The idea behind .300 UP started when Uronen Precision started to build rifles in caliber 300 AAC Blackout. Hannu did lots of testing with different barrel lengths, bullets, powders etc and got an idea of using major rifle for IPSC matches from testing. He did some comparing between .223 Rem and 300 BLK against the clock, and found out that even 300 BLK was usually little slower. However, he was able to get so many more points that hit factor became usually little higher with 300 BLK.
Hannu soon discovered, that even being ultimate all round cartridge for both supersonic and subsonic ammo, 300 BLK could be improved a lot for use with only supersonic ammunition. Long free bore, fast twist and short gas system needed for subsonic ammo, did not help with light supersonic bullets.
Shortly after this, Hannu got an idea to optimize 300 BLK for supersonic bullets only. First experiment was just to use slower twist rate, to reduce rotational speed of light bullets and even this improvement was noticeable. At this point, it was called “300 BLK Supersonic”.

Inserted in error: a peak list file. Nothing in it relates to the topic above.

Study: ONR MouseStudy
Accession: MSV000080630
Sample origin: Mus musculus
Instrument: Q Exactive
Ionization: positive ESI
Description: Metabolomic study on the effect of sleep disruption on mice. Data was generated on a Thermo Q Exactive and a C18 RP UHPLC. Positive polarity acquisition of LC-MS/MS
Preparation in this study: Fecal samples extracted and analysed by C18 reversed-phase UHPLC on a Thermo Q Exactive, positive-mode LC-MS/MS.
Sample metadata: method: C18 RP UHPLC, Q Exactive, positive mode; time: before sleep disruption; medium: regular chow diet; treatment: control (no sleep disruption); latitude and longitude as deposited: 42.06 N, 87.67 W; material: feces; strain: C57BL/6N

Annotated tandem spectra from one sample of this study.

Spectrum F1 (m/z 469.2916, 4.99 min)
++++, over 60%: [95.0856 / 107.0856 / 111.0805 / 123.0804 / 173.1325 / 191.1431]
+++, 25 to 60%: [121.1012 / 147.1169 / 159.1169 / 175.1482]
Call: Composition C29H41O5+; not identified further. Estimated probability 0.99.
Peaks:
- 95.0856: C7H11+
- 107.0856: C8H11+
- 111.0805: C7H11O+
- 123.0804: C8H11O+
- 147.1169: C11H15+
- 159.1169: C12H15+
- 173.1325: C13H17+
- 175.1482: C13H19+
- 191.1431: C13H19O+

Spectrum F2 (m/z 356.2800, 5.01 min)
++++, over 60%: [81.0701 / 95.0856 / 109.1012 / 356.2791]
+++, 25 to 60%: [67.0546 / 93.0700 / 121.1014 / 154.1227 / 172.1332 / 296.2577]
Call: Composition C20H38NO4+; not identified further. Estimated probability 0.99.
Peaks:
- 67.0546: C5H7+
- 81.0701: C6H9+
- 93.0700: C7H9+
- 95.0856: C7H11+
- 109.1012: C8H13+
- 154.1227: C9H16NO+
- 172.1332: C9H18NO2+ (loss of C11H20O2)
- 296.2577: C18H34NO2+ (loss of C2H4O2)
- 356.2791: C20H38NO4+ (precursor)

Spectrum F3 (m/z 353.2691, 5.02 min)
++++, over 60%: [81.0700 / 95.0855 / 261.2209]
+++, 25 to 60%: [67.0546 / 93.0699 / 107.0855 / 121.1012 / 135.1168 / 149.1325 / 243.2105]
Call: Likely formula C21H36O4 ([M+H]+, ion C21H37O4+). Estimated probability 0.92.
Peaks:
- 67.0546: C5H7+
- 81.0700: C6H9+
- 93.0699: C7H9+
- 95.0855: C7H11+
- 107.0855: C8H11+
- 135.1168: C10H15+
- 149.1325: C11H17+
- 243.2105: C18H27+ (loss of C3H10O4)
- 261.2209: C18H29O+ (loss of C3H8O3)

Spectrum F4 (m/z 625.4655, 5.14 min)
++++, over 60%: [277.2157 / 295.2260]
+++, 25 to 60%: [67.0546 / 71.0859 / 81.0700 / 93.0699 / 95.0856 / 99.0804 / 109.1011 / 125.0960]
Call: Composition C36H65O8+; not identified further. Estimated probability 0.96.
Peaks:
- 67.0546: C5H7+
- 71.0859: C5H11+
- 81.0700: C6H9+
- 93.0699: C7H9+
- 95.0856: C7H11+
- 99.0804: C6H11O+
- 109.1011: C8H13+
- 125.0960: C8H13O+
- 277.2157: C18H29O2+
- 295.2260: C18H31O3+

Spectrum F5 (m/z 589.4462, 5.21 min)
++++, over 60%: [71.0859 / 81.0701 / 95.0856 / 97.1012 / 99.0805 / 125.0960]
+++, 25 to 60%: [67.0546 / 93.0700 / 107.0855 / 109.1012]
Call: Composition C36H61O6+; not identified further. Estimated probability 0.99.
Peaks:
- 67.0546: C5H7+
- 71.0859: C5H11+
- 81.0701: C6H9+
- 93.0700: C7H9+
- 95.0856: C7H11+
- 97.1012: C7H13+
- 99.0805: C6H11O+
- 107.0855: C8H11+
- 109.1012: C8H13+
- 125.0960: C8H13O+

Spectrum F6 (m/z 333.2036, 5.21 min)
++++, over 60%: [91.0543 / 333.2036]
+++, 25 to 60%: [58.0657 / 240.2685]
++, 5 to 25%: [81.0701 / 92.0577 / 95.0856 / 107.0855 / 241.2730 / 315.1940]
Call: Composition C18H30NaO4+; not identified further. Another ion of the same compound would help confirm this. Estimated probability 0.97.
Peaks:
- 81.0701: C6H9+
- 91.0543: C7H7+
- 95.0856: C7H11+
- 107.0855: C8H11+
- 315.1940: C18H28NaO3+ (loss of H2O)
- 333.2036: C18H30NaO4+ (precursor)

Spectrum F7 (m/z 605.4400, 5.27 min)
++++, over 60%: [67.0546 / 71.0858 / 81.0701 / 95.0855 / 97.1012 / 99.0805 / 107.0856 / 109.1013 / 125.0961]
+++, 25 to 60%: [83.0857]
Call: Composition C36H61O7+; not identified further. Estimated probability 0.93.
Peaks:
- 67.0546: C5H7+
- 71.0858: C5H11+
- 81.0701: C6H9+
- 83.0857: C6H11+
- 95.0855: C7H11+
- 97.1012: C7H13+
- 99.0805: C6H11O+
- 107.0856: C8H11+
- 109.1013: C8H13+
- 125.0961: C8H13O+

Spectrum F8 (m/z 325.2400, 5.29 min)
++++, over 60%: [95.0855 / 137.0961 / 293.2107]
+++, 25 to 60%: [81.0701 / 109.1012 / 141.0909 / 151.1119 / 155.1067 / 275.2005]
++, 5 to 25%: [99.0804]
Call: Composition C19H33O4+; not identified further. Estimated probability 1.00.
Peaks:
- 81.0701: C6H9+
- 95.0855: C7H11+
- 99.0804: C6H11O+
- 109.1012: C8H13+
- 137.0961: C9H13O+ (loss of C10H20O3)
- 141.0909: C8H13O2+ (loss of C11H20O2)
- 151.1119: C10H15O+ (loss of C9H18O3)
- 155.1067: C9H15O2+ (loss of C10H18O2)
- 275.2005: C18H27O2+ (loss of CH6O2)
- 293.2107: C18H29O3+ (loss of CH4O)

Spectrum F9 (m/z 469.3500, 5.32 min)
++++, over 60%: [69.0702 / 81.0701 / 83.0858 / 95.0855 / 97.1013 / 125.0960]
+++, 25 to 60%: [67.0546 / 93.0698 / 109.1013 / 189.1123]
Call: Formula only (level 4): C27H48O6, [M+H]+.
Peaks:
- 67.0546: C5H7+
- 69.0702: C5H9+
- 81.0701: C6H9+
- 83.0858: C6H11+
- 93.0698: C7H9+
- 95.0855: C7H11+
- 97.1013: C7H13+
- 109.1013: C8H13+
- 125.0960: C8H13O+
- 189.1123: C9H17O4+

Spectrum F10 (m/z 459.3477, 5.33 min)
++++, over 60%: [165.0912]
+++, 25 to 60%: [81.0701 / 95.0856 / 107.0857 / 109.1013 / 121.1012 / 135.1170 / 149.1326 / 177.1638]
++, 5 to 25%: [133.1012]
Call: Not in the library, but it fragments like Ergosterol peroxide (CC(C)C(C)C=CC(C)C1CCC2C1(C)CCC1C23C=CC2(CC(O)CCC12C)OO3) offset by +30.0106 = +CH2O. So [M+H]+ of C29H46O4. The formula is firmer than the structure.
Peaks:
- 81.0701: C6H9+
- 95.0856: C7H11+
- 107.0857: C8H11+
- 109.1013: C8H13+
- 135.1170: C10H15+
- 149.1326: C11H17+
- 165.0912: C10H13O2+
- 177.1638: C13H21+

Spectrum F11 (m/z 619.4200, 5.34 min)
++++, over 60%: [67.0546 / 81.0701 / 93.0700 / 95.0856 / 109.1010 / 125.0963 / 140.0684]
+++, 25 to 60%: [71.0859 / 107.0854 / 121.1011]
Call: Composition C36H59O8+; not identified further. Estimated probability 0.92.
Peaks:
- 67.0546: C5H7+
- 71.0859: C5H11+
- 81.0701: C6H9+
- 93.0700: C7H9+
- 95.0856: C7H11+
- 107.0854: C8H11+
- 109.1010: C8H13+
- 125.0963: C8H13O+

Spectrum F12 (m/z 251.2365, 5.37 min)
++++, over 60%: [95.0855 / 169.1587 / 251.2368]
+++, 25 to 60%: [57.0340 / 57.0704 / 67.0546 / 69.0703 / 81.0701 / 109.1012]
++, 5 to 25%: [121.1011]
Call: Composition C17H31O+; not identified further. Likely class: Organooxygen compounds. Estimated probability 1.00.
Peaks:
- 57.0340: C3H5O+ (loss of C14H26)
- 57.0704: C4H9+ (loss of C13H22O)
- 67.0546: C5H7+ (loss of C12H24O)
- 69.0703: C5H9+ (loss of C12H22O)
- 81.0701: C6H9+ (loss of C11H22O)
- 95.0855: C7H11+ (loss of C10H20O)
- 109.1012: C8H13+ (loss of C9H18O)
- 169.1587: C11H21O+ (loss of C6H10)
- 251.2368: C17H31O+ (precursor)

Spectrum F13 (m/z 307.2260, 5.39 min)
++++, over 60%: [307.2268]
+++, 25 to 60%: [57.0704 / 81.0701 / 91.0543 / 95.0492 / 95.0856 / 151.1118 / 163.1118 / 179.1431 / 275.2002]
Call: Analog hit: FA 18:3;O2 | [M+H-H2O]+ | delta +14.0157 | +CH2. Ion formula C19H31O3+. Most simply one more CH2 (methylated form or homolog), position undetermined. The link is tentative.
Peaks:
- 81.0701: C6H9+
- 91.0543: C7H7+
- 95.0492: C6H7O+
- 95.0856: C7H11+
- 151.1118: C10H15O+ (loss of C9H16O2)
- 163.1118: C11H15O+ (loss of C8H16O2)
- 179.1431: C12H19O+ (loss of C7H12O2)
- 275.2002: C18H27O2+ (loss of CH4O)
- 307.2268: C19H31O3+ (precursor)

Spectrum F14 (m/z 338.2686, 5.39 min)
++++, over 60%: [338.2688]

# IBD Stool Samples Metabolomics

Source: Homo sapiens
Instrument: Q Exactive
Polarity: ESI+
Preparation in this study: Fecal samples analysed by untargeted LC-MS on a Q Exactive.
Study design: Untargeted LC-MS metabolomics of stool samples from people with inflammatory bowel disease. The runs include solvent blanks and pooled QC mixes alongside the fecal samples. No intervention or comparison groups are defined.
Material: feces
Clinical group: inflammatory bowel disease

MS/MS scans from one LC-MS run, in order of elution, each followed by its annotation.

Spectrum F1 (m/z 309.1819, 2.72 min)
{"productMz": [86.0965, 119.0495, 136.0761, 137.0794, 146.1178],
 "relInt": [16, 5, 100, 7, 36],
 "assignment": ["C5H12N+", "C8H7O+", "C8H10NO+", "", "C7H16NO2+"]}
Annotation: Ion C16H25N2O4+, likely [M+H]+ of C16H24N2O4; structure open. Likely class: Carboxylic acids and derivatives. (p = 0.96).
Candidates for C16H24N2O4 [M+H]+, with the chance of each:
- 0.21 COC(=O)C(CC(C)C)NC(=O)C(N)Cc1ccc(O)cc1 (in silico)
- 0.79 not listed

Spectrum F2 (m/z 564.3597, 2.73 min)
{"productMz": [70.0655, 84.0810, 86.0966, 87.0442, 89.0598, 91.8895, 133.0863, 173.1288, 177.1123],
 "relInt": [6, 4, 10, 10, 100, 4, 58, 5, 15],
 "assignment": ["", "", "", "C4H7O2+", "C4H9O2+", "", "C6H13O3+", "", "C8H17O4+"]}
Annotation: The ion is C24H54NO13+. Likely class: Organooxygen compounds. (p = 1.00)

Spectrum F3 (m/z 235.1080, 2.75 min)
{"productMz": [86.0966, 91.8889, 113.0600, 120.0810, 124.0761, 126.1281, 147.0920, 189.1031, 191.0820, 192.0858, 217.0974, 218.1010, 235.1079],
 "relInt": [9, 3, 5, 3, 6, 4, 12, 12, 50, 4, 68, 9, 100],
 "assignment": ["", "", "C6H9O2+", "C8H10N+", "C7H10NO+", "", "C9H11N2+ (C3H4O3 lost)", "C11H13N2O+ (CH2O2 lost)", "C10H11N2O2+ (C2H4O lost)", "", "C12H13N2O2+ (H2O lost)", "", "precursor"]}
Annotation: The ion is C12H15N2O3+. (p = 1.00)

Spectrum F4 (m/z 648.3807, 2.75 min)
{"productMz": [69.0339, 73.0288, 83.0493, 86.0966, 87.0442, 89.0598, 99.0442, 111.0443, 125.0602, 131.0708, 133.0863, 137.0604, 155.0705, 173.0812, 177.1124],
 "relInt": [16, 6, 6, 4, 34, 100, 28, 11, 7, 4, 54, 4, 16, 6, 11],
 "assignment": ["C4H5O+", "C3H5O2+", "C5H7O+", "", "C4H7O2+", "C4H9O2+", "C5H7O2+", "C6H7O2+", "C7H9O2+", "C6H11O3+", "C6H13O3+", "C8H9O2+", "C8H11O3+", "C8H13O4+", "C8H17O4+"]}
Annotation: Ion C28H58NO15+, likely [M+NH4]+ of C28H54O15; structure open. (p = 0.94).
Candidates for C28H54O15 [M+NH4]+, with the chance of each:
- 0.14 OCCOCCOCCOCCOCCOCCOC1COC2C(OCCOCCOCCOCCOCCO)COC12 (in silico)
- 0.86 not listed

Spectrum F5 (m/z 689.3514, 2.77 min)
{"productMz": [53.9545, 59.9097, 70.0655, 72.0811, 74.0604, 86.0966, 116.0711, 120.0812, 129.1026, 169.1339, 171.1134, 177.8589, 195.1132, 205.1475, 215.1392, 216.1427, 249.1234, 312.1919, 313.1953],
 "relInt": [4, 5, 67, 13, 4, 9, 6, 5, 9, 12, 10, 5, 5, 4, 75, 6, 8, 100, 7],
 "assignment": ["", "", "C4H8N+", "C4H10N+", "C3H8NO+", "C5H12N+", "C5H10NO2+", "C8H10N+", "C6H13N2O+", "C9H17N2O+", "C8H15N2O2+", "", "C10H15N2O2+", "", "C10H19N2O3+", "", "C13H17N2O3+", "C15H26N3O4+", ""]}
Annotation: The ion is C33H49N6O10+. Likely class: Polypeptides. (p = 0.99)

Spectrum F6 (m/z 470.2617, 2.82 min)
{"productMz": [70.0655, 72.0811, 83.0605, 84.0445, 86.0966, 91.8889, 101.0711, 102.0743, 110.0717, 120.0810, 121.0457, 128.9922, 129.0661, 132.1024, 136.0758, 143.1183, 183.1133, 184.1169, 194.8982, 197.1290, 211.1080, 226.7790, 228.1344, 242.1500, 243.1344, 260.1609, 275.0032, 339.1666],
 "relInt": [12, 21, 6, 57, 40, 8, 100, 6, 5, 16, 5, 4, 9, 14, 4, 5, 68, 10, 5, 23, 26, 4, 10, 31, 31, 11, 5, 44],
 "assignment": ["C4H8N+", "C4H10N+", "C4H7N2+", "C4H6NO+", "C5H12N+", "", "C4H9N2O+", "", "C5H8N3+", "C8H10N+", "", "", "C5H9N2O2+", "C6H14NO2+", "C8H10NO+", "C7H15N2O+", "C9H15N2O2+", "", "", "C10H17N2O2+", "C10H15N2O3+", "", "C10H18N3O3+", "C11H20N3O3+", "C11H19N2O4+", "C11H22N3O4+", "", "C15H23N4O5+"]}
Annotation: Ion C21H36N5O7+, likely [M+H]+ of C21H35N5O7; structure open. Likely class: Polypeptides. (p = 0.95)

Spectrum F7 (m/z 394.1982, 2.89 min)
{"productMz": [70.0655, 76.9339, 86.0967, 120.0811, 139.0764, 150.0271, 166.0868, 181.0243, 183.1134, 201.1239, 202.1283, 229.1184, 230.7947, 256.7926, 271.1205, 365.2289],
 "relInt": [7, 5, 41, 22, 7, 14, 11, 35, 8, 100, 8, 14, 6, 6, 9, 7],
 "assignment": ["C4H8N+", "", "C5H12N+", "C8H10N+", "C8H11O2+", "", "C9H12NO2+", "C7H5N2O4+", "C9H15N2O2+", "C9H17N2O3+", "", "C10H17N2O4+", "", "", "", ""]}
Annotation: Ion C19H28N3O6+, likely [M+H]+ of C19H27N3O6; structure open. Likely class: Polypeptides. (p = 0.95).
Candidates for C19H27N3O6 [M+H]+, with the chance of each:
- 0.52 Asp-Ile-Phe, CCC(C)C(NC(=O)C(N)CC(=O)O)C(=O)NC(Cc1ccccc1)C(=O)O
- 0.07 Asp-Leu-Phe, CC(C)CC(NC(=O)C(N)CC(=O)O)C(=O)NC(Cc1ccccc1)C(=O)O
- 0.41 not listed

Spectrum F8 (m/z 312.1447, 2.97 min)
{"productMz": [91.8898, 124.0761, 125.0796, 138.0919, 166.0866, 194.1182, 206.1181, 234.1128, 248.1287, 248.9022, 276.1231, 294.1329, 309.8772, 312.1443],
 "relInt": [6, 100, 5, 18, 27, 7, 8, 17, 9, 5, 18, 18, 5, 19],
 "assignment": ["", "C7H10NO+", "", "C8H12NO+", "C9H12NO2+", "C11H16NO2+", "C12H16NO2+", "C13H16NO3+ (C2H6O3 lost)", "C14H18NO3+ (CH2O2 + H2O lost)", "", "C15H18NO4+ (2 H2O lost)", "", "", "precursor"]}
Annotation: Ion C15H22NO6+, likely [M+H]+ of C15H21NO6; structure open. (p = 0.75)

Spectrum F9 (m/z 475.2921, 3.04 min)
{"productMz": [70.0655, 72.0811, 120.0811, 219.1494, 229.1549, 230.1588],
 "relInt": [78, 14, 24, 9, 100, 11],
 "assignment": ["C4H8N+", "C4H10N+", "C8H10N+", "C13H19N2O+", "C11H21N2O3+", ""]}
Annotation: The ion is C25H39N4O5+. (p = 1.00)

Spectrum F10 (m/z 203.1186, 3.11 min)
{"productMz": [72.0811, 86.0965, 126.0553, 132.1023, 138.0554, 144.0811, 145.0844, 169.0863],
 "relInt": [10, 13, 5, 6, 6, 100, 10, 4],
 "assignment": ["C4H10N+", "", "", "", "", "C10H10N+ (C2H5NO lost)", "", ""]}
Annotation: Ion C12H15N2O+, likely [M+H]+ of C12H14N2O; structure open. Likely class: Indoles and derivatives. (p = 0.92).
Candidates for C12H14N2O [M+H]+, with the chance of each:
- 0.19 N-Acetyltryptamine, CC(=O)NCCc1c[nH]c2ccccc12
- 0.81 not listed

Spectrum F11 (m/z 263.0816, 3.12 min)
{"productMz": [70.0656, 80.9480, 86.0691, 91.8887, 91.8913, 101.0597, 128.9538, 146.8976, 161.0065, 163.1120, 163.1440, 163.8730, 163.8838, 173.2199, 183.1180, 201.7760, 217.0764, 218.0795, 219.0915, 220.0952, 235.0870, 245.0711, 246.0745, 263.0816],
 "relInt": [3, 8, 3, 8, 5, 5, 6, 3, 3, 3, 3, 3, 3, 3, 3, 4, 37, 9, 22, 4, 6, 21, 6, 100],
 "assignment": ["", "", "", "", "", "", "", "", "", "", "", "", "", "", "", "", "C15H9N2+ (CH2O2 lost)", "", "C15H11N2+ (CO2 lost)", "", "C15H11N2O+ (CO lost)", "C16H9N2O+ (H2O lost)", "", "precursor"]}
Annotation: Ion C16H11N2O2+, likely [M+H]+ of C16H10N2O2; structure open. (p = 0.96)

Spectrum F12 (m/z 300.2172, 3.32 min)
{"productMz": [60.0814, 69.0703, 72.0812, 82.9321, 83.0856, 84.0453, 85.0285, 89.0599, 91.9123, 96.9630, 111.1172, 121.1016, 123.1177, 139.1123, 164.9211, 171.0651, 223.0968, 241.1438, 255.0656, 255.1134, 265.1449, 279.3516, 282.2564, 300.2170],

However, there was much more to be done. Longer gas system to soften recoil, special “tight low friction rifling” with 12″ rifle twist and special chamber dimensions to accommodate modern plastic tipped bullets, as well as traditional match bullets. Also 300 BLK modest maximum pressure 3700 bar was raised to 4150 bar. This could be done, because .300 UP is only designed for AR-15 platform and bolt actions originally chambered for .223 Remington.
Even .300 UP uses 300 BLK brass, chamber and barrel dimensions are so different that there is no way .300 UP would pass 300 BLK CIP test. At this point, our caliber needed own name – that was the beginning of .300 UP
So to put it short: .300 UP is basically our version of 300-221; 221 Fireball case necked up to accommodate .308 caliber bullet. .300 UP is optimized for typical modern match bullets: Nosler Ballistic Tip, Sierra Matchking and Tipped Matchking, Hornady Match and SST, Sako OTM and similar.